• That feeling of being “for” someone, and knowing someone is “for” you is SO important! I’m realizing that more and more. And especially when I DON’T get that feeling. ha. Thanks for making it clearer for us, Beth, on how we can give that gift to our spouses.

    • Yes, you are right, Lisa. And I love that you bring up how you notice it especially when someone is not giving that to you. It really matters and we feel it so deeply when we’re the one needing it. That’s why it’s equally important to give that to our mates. I do hope we can overcome this deficit in marriage relationships. Thanks so much for joining the conversation, sweet friend! Blessings to you!

  • Hi Beth! So good to visit again this week! My husband is not much of a talker. I always call him a man of few words. Whereas I like to process and dialog. It was very difficult at first and still poses its problems at times. However, I had to come to an acceptance of his 5 words for my 500. I would try to pull things out of him and want to talk more and more, when he had already worked through it, said his peace, and had moved on. Now I listen carefully to the 5 words and ask only the most important questions. When I do, it takes the pressure off of him and results in less conflict.
    Thanks, as always, for another great post!
    Blessings, my friend!
    Lori

    • Yes, you bring up a good point, Lori. Men are typically wired to be less verbal–using so much less words in any given day than we do, as women. And if our hubbies have jobs that require them to talk a lot during the day, they feel spent when they come home to us who still want to chat them up! 😉 I’m glad that you’ve recognized the need to have realistic expectations in conversations with your guy. I’m going to be touching on that next week as I deal with the expectations and boundaries women need to keep in mind in these times. Thanks so much for encouraging me and joining the conversation, my friend!

  • Beth … I like #1. Too often we think our spouses should just KNOW something about us intuitively, like they have a crystal ball or something. Maybe this is another instance where ‘speaking the truth in love’ can come into play. Last time I checked, nobody’s a mind reader!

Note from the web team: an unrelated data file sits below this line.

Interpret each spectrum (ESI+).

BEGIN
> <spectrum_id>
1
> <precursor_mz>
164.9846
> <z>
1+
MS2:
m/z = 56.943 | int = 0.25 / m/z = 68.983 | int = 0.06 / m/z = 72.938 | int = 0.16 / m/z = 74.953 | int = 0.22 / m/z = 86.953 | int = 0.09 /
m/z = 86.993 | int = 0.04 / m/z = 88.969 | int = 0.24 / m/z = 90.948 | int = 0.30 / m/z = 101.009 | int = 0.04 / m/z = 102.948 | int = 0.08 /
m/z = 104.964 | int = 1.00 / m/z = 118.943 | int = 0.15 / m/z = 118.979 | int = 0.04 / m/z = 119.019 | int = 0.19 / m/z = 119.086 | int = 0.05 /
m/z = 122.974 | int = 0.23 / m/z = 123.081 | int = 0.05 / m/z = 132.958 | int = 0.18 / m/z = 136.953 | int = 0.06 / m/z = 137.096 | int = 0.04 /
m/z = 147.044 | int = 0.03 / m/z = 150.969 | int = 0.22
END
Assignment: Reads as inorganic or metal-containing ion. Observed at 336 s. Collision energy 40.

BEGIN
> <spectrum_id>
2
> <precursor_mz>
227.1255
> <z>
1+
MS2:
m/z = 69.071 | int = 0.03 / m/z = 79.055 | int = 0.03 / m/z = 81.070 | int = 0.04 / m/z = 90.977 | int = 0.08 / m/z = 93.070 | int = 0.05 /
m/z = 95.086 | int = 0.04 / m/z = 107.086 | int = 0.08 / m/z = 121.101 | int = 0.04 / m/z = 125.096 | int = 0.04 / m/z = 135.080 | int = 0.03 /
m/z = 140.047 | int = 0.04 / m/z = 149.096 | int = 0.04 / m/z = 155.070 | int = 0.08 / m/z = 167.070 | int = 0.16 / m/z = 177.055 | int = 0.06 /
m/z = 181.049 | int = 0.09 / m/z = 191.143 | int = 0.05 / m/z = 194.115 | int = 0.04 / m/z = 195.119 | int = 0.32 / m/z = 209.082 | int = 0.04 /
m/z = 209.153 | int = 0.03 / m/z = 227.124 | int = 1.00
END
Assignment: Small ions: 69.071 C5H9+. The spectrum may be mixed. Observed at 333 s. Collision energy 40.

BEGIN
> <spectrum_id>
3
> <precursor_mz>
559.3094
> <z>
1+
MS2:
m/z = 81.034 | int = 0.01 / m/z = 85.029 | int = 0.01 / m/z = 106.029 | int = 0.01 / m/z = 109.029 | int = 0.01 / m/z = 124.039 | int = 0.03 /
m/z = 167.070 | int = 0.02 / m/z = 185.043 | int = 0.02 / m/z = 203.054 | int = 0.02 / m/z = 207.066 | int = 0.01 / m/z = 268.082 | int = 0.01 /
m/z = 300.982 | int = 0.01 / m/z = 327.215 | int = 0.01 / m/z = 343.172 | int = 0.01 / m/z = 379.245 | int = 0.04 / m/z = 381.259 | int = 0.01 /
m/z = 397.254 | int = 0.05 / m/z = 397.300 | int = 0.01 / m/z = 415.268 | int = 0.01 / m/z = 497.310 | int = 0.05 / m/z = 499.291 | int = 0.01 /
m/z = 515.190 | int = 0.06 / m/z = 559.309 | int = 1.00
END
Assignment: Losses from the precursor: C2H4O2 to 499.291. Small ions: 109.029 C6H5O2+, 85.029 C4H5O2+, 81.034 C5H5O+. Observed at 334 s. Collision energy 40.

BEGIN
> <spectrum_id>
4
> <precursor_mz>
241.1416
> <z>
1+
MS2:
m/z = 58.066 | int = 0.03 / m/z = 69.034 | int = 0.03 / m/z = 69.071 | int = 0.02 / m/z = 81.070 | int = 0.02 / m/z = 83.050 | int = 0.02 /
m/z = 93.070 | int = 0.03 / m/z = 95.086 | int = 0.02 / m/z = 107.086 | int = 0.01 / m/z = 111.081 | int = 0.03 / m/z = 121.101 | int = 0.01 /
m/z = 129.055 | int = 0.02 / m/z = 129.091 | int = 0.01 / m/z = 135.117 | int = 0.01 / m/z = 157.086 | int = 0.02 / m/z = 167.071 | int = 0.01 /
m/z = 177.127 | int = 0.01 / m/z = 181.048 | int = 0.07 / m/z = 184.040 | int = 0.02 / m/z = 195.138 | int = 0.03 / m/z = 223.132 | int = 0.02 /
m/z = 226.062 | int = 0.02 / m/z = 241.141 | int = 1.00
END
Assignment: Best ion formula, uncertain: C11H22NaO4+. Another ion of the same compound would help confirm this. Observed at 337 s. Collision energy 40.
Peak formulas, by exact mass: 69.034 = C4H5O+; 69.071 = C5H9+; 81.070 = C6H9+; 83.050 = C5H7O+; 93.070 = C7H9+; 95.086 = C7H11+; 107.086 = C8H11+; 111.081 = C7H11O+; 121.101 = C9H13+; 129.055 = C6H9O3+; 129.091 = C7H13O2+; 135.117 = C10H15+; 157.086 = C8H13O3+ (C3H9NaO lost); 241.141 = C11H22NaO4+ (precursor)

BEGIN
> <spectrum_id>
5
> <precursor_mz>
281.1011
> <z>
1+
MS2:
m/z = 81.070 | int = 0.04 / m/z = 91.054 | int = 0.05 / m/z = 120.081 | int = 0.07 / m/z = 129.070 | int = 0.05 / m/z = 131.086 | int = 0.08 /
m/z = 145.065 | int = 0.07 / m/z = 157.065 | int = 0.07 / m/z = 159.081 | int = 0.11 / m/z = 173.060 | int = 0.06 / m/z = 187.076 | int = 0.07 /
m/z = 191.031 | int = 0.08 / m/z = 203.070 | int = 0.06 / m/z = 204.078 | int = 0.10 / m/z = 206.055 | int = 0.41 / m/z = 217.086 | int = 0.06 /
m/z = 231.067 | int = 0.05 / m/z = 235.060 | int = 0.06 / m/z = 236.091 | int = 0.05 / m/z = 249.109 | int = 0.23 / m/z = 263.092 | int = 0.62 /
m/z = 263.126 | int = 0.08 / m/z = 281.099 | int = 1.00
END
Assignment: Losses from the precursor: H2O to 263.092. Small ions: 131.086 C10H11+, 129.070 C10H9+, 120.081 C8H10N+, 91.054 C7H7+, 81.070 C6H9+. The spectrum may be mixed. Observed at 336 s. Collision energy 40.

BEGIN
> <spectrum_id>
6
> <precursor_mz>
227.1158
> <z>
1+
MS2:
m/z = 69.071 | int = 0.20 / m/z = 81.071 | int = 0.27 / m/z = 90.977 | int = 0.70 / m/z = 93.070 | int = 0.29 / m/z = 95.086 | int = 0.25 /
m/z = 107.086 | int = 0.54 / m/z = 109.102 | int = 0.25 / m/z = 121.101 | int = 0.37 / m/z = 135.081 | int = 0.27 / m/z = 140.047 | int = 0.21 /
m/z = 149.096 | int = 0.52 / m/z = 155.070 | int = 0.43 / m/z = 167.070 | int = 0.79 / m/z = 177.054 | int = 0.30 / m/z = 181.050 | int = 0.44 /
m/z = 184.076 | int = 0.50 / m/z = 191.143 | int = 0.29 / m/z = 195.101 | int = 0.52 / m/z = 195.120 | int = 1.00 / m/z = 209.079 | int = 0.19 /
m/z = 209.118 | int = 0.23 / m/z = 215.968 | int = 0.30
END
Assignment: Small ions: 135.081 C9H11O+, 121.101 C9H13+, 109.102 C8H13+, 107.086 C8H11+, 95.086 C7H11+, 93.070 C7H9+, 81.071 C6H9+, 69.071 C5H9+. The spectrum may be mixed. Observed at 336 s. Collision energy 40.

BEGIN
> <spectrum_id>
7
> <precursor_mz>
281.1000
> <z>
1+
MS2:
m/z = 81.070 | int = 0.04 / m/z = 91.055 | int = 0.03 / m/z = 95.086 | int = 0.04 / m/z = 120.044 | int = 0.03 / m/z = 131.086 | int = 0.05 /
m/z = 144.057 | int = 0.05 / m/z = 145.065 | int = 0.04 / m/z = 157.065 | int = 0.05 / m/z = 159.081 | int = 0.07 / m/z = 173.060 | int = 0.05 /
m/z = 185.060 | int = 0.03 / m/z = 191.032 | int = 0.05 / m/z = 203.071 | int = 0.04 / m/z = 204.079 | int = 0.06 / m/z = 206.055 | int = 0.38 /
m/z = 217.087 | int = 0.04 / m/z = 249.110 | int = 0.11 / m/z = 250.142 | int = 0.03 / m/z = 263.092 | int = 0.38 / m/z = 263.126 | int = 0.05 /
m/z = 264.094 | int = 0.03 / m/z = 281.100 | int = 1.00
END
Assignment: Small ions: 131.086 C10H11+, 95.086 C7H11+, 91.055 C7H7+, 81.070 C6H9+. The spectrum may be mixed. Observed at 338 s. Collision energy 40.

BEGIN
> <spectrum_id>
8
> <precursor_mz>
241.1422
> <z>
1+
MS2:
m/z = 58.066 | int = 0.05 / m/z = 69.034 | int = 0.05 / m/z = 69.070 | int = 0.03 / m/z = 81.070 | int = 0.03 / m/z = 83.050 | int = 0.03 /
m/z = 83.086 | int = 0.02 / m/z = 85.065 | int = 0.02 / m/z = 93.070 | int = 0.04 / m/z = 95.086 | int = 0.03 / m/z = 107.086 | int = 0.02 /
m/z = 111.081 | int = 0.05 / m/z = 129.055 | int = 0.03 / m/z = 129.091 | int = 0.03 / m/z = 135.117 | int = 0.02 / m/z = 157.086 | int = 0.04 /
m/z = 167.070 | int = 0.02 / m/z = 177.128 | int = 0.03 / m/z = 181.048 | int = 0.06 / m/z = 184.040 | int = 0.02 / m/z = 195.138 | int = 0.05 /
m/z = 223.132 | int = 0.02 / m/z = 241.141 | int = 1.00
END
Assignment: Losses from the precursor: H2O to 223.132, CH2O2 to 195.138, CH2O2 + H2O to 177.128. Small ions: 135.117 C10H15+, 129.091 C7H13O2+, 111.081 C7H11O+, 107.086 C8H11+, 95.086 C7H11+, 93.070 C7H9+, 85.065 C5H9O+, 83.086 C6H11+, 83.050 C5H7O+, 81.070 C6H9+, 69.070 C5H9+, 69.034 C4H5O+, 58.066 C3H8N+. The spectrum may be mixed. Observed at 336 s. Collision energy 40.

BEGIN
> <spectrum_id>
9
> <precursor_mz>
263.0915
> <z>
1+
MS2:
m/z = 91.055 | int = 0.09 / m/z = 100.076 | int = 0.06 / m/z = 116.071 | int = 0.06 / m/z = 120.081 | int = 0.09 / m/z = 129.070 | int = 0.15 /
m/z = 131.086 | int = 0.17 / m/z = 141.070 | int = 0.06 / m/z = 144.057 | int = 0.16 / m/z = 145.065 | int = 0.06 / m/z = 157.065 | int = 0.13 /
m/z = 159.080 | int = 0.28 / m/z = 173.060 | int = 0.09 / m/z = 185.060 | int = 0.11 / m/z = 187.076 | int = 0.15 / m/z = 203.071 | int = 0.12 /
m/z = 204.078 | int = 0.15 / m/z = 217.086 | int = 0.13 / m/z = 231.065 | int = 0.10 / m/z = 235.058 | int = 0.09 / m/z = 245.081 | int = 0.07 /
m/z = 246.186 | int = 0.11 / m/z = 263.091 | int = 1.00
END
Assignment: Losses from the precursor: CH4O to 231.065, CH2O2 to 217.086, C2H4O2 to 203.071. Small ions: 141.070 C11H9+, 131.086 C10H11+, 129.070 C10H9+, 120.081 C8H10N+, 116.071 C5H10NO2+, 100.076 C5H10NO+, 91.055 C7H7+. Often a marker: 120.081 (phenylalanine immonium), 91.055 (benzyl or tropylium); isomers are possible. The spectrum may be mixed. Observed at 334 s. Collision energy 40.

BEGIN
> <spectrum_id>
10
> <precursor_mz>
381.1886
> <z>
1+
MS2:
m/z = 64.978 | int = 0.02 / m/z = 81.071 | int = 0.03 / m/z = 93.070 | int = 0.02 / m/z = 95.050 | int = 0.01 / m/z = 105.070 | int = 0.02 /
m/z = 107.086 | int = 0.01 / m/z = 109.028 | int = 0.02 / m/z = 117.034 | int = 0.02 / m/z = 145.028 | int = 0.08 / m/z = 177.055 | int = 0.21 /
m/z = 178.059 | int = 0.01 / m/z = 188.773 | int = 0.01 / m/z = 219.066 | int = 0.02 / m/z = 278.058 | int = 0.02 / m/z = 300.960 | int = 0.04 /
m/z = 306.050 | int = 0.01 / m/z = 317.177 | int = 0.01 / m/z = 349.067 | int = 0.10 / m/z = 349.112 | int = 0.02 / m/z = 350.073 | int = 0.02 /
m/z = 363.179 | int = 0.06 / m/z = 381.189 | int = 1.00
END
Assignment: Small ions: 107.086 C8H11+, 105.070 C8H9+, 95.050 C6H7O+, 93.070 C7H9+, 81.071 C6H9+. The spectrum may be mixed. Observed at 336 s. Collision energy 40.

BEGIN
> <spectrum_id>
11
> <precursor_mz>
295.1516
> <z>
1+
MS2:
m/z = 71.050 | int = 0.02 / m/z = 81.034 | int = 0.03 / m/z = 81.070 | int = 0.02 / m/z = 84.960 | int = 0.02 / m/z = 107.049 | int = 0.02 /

;-}

    • I like that one a lot too, Linda, because I see it NOT being done so much–myself included at times! We forget to come to these conversations with affirmation and a sense of togetherness. No wonder our men walk away feeling discouraged! Thanks for your kind words to me, my friend. Always a joy to have you around!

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  • Mary Flaherty

    Oh, you had me at “agenda.” That’s all I remember. Another “Ouch! Hallelujah!” Stop it, Beth! Get out of my head! But seriously, that really spoke to me. I have an agenda for EVERYTHING! I think I even come to God with an agenda. He just shakes His head at me and then messes with my agenda because He has such a sense of humor. So, that’s what I need to work on.

    • “Ouch! Hallelujah!” I’m going to add that to my arsenal of inspiring sayings, Mary! Love it! And I’m really not in “your” head as much as I am in the heads of so many women that I work with. And yes, it’s a reflection of where I need to work too. It’s really frustrating to be inside my brain since I know the right things to do but don’t always do them! Ugh! No wait … “Ouch! Hallelujah!” 😉 Love ya, girlfriend!

  • Pam Ecrement

    Hi Beth! Visiting as your neighbor from Holley Garth! These are all really excellent! I enjoyed reading your post and can “Amen” it all and identify with having been a bit of a mess at the outset of our marriage as well. My husband and i will be married 51 years in about 10 days and both of us are now retired from being clinical counselors and marriage and family therapists.

    • Wow! 51 years, Pam? What a milestone and accomplishment! I feel pretty pumped that someone of your caliber liked this post, my friend! Thanks for joining the conversation, encouraging me and linking up! I hope you keep coming back around. 🙂

  • No. 2 caught me Beth. My husband wants me to stop whatever, turn around and face him as he talks to me… I am thinking, “go ahead and my ears are open…”
    He wants my complete attention, have been working on it though, this is like an encouragement…
    Many thanks Beth, have a super blessed day!
    Love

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  • “Commit to a new and more intentional focus anytime he speaks.” Beth, I know I’ve wounded my husband by continuing whatever I’m working on when he’s talking. I actually feel I listen better when my hands are busy. But he feels I’m not listening. I now ask if it will bother him if I fold clothes while we talk. He can even tell over the phone when I’m washing dishes. Funny how we can be wired so differently! Thanks for the reminder. I needed it, again!

  • Jessica

    Thank you Beth for such a helpful post! I struggle with all of them but #1 sticks out because I often think he doesn’t feel that I am “for” him in many situations. Your blog continues to bless, humble and help me so much!